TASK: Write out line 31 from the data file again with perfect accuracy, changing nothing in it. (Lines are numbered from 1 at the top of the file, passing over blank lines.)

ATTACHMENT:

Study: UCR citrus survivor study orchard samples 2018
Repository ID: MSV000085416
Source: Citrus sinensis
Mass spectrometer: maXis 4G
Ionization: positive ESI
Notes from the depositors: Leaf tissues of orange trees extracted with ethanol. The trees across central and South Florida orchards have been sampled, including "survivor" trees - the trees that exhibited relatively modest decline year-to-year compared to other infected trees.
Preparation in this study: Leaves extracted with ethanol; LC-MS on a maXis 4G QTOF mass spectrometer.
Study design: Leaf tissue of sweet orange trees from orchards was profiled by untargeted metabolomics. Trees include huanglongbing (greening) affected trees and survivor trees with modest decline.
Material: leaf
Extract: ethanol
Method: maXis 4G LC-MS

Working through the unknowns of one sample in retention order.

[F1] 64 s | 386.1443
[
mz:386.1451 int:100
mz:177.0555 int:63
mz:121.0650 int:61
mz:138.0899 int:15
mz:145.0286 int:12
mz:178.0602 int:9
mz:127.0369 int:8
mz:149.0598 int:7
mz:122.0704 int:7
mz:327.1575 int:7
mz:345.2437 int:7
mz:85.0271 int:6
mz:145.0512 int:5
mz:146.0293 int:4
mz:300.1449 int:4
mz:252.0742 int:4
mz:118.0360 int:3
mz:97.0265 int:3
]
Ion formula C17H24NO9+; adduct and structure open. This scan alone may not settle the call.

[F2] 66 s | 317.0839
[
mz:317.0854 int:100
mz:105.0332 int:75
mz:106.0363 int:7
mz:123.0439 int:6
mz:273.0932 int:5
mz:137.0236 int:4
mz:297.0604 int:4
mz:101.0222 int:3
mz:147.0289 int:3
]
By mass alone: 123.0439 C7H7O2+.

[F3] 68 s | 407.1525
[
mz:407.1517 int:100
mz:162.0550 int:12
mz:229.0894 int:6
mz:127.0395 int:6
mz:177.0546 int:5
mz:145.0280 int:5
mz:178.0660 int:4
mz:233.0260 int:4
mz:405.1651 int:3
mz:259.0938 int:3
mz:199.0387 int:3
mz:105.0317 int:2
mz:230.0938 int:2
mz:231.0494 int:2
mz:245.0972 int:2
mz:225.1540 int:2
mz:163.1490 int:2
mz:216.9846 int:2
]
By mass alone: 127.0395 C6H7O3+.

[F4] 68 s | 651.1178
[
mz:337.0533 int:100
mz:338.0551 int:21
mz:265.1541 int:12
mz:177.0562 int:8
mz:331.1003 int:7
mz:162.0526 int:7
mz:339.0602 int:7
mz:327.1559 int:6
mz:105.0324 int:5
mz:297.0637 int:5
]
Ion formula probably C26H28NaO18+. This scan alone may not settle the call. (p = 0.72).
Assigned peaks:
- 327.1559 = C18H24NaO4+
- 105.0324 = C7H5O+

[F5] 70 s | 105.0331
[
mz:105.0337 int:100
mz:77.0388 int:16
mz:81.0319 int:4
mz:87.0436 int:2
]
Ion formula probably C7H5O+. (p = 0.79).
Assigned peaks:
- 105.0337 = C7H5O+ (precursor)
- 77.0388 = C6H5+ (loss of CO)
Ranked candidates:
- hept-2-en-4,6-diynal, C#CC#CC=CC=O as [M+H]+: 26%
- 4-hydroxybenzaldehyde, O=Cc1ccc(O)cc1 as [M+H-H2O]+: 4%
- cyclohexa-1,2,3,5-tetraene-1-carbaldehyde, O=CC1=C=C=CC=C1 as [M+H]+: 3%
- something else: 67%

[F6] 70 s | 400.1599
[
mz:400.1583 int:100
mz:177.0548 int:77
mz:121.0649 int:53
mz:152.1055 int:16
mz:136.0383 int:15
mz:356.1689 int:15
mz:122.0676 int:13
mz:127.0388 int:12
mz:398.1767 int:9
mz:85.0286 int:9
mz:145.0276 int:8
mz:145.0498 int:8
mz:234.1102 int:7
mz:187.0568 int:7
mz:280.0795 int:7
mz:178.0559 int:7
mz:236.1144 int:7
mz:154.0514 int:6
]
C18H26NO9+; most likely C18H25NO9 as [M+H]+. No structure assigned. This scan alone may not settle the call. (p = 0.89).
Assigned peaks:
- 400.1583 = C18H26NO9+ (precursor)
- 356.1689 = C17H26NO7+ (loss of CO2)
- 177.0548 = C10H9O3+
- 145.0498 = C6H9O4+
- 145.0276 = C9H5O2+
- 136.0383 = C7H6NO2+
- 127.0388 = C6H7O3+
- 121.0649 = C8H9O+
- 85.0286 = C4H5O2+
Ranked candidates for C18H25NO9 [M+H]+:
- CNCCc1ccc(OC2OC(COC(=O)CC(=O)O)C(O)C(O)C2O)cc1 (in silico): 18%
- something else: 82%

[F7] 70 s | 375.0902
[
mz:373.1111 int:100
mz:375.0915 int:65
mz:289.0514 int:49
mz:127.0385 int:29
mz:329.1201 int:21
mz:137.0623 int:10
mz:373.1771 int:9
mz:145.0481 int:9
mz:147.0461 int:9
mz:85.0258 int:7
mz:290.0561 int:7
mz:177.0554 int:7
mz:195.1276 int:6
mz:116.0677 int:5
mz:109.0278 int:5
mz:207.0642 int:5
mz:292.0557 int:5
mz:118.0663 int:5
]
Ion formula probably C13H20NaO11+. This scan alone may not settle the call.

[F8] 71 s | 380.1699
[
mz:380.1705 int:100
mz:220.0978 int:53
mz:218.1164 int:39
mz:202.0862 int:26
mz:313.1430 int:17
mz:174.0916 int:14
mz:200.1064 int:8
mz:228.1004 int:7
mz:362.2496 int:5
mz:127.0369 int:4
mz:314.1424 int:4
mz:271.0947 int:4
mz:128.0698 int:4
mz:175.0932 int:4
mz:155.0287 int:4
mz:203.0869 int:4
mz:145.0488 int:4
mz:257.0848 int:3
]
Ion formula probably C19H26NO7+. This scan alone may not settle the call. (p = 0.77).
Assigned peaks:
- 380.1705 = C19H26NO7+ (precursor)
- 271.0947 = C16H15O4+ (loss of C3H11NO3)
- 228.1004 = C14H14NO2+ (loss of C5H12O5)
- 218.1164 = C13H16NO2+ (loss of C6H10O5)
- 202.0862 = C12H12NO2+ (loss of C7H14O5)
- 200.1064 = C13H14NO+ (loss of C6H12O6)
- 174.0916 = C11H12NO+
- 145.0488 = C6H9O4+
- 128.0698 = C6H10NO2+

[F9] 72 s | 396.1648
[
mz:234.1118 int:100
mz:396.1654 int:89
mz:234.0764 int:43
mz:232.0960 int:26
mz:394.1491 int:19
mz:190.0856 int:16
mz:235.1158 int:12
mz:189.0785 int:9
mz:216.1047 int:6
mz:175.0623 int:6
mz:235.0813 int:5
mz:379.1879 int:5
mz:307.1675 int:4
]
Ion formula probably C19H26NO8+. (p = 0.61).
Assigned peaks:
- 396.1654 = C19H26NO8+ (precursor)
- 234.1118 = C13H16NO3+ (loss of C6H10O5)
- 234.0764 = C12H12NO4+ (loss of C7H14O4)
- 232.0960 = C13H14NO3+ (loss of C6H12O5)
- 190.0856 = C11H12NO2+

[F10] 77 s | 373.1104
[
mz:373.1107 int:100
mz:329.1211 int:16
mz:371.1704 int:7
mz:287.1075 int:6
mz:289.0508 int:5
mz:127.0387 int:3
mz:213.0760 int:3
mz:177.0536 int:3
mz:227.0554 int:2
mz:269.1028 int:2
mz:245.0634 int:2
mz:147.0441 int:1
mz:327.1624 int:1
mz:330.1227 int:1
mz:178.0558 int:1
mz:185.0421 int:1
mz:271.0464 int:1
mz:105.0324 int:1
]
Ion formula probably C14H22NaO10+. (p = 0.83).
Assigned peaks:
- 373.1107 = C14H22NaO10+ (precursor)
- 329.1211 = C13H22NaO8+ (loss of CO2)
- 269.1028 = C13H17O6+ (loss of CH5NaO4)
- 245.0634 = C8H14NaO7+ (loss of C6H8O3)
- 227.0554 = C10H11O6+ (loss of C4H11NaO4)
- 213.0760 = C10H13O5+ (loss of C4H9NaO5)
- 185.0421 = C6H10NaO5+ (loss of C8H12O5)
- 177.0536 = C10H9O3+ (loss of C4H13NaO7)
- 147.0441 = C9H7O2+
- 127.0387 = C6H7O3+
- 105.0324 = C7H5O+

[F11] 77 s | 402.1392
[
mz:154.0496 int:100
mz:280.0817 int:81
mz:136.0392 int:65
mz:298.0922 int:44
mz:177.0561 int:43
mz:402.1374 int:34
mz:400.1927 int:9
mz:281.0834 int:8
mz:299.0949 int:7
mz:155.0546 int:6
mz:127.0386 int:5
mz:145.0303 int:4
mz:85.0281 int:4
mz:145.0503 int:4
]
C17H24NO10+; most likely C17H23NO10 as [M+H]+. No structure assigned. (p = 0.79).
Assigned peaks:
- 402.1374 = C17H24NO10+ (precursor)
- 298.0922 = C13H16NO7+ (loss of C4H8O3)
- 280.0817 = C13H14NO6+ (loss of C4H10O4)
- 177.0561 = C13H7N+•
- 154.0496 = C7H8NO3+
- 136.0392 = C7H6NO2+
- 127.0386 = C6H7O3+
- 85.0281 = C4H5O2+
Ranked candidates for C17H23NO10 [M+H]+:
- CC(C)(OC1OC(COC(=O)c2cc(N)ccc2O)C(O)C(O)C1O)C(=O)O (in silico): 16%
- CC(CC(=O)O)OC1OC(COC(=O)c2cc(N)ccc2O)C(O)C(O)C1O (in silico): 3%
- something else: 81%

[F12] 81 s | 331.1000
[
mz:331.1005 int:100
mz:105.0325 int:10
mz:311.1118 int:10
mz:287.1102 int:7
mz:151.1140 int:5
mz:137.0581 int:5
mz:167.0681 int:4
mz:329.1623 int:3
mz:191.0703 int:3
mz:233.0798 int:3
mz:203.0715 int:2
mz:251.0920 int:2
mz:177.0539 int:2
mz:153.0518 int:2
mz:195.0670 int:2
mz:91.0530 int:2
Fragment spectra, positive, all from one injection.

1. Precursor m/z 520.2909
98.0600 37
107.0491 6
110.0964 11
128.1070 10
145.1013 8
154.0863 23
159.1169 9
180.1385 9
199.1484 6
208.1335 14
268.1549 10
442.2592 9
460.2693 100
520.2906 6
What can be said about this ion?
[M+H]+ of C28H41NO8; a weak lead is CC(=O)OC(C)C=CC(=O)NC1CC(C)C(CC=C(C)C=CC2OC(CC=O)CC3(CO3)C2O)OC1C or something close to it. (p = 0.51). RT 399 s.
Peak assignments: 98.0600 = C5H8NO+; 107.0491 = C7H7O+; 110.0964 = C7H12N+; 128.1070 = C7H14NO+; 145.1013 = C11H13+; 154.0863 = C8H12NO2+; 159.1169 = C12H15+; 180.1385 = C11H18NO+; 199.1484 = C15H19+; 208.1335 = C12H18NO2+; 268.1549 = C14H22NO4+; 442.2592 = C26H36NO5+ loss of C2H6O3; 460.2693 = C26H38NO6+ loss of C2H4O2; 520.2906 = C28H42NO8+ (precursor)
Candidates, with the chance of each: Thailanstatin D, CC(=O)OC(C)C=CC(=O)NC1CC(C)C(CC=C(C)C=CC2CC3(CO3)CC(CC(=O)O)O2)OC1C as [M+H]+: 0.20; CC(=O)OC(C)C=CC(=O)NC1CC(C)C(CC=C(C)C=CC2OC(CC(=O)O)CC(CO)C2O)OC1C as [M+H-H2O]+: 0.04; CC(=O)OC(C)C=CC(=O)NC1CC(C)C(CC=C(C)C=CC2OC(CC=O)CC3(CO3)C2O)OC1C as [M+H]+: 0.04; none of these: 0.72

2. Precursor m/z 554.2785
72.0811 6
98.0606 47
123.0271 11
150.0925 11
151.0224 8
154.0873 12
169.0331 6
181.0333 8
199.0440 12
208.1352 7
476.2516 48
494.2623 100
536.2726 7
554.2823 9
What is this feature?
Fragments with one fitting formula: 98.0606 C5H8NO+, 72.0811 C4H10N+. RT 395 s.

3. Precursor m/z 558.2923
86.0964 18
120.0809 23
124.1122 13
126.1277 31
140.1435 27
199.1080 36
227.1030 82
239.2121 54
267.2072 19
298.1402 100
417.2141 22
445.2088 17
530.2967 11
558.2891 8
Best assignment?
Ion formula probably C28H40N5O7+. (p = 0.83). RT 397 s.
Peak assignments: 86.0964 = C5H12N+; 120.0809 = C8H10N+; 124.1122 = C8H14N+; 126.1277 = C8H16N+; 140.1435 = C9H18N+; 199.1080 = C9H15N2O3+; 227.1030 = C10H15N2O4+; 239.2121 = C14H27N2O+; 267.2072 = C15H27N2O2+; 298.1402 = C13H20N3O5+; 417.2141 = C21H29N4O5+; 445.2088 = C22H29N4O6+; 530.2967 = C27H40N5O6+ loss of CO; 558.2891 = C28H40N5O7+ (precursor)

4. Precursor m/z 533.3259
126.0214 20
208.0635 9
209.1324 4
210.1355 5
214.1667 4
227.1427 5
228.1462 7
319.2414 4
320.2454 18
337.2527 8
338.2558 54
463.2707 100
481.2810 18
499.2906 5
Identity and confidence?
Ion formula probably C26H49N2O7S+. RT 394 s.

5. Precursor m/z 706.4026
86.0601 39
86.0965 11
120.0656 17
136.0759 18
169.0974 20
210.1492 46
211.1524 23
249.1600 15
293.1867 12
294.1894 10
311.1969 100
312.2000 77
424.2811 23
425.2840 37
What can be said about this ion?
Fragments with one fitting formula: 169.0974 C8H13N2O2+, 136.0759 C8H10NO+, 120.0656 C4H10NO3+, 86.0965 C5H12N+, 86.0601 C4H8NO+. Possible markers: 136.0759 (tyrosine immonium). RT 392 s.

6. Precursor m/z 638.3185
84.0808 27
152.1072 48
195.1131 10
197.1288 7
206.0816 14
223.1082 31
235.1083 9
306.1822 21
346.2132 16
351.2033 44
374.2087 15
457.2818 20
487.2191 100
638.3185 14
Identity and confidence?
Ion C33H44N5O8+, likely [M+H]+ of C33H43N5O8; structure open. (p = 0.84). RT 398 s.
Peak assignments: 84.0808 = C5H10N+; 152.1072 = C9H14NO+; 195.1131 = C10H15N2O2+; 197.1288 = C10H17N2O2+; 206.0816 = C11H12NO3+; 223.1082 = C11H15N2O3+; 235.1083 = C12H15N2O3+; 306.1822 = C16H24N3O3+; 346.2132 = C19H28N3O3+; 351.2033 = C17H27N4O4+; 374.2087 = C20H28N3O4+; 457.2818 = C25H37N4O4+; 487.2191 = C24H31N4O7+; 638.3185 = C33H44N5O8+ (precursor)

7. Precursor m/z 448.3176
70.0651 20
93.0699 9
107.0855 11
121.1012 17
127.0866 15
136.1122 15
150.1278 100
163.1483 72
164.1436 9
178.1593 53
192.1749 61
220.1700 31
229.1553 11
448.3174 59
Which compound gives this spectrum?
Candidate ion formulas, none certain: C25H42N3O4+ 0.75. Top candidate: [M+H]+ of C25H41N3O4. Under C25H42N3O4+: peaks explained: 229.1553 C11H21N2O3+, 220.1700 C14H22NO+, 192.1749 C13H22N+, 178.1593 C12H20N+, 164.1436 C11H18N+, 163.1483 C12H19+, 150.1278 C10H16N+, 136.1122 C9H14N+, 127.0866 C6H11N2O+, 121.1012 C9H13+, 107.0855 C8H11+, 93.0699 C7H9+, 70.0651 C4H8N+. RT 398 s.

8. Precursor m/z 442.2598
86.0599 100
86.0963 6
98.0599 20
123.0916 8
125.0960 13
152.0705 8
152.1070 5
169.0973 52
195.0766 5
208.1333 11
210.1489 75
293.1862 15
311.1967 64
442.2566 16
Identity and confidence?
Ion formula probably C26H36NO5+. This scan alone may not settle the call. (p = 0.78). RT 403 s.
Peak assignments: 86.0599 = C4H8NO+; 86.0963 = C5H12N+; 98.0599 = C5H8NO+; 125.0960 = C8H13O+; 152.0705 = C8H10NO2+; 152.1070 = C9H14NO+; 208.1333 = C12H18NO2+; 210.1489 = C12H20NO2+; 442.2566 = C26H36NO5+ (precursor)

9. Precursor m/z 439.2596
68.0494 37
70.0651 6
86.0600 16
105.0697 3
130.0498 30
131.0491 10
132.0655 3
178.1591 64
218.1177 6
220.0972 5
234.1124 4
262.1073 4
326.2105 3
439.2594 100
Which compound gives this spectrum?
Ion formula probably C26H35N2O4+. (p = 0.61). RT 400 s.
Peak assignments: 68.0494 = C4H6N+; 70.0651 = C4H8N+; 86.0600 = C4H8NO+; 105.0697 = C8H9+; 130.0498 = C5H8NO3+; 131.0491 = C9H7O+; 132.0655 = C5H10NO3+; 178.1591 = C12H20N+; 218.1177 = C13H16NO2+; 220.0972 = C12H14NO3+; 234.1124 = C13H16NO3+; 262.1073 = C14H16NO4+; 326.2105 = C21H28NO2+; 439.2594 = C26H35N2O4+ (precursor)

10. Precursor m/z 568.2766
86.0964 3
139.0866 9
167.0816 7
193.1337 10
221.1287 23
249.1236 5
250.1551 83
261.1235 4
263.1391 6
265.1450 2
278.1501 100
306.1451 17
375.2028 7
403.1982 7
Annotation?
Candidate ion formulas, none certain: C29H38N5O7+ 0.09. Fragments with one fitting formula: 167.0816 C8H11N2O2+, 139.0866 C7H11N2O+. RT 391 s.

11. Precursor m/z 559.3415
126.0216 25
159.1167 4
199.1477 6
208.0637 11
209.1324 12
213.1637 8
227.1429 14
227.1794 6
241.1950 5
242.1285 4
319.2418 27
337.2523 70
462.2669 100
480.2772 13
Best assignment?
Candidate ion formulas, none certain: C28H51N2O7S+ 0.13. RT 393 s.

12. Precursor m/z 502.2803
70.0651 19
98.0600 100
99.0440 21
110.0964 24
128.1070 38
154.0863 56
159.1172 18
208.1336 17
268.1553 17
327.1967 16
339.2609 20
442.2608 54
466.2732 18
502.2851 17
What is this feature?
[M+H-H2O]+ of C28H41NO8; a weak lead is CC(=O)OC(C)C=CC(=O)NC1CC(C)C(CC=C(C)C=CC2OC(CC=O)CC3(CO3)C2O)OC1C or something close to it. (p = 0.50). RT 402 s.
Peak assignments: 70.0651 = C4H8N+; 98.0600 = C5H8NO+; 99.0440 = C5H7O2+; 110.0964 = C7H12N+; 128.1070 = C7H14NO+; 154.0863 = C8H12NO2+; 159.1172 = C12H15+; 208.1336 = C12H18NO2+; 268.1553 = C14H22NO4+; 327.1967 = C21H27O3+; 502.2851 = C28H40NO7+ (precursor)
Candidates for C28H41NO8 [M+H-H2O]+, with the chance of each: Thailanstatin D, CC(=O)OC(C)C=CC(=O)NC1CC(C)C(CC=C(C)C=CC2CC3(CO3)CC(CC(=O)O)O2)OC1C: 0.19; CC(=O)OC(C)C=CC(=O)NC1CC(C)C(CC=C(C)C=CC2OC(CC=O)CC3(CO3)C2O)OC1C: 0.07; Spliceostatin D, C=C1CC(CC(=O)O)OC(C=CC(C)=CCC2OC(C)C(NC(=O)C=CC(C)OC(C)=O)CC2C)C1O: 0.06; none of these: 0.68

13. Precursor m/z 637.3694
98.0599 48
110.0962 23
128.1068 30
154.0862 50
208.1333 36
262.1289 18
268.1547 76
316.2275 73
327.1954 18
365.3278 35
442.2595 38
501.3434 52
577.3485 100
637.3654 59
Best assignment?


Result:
mz:118.0360 int:3